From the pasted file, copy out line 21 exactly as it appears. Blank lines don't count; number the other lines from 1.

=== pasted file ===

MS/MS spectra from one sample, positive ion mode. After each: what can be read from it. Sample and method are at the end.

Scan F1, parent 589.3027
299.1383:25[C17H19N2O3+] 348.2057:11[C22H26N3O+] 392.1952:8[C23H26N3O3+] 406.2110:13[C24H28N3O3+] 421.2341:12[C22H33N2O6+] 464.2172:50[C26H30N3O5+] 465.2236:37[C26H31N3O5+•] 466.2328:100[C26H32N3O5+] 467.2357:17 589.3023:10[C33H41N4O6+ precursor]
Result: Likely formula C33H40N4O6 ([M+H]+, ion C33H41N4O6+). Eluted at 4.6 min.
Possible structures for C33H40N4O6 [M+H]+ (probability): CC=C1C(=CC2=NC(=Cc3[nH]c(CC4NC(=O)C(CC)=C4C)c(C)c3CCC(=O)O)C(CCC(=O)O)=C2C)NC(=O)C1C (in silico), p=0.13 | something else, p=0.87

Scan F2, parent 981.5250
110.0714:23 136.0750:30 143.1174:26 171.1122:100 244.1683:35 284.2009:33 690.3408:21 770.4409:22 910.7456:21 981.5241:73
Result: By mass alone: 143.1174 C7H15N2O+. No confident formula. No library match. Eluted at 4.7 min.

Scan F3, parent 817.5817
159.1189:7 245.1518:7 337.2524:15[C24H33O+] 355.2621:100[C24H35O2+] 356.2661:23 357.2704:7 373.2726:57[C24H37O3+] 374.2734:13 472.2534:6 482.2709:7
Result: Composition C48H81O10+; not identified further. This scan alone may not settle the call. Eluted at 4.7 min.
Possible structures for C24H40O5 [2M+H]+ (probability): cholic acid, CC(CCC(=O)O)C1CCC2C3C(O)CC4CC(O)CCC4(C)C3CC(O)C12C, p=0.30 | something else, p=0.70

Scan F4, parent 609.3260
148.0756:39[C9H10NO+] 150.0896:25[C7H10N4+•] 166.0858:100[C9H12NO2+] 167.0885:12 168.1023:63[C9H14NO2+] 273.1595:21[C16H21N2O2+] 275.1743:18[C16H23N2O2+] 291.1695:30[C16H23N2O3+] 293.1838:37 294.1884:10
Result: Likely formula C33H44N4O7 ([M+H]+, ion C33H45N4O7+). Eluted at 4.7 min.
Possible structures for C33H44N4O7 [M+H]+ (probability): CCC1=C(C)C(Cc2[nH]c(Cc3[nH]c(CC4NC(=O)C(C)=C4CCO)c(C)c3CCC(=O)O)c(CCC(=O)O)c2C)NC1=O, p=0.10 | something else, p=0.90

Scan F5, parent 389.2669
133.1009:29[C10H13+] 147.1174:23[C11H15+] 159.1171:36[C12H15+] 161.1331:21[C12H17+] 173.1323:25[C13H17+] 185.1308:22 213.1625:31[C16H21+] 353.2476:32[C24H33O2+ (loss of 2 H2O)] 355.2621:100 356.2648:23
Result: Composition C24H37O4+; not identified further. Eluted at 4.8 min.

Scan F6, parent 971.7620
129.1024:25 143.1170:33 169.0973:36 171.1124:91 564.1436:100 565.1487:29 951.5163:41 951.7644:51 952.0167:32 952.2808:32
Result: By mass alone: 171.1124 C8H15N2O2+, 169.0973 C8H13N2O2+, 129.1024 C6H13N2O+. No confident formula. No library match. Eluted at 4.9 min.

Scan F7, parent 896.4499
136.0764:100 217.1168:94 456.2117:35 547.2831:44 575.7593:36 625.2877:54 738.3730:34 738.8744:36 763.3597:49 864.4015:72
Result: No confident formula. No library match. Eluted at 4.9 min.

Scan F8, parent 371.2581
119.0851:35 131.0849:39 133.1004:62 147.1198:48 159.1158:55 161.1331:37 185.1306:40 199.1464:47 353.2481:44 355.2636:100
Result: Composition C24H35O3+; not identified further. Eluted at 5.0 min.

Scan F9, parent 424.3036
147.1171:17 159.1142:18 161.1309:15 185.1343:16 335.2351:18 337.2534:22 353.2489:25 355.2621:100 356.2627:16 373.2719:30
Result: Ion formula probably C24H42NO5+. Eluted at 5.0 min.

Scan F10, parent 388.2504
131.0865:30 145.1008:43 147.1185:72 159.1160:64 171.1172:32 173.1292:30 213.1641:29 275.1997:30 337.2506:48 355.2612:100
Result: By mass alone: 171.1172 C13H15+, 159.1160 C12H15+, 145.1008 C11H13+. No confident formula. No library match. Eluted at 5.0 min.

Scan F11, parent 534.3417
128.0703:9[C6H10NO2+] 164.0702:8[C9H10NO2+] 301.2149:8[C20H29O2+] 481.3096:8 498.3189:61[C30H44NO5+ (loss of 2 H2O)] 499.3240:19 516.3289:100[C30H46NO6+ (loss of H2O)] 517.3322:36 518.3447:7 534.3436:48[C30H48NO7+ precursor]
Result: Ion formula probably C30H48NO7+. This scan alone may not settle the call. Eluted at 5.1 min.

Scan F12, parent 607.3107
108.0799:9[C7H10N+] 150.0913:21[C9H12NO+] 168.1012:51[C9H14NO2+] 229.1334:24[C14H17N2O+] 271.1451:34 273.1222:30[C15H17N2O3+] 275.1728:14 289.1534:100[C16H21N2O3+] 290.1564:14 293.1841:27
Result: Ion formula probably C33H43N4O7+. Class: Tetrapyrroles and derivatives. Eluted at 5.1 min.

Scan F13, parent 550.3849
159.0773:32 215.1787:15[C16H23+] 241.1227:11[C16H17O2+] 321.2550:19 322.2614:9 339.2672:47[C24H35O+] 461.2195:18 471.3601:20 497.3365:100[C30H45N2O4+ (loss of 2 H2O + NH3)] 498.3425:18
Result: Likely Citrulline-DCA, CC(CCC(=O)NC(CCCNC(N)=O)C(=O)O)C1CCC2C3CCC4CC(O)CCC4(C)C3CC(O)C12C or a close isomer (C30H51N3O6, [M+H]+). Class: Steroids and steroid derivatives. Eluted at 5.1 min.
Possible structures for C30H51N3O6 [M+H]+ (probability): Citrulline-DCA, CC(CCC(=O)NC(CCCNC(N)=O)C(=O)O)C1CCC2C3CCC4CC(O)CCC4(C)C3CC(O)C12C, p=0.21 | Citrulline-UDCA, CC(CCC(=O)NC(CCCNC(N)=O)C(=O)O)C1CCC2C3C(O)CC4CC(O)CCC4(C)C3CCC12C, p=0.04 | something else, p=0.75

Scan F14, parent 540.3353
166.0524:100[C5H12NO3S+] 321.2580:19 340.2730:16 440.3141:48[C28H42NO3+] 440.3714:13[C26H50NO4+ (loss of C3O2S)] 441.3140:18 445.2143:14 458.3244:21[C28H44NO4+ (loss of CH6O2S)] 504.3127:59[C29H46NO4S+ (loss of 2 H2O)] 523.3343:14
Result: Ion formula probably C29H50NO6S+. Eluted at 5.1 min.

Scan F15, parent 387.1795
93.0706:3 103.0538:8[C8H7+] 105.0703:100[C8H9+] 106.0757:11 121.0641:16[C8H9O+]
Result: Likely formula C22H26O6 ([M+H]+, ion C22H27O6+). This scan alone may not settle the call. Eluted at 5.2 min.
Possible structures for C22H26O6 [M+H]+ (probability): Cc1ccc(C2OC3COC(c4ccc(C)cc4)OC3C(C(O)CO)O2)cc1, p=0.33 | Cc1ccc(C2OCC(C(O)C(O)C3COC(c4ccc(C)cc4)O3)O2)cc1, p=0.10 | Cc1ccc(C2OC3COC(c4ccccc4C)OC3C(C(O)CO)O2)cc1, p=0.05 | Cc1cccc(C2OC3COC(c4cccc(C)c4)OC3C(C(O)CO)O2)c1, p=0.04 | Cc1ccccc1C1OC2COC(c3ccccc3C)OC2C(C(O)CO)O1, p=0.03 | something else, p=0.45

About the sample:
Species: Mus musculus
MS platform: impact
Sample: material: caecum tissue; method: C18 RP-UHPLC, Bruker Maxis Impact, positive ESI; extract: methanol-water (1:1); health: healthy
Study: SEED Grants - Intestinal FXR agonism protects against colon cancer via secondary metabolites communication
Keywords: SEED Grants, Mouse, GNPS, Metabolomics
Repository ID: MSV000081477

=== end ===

129.1024:25 143.1170:33 169.0973:36 171.1124:91 564.1436:100 565.1487:29 951.5163:41 951.7644:51 952.0167:32 952.2808:32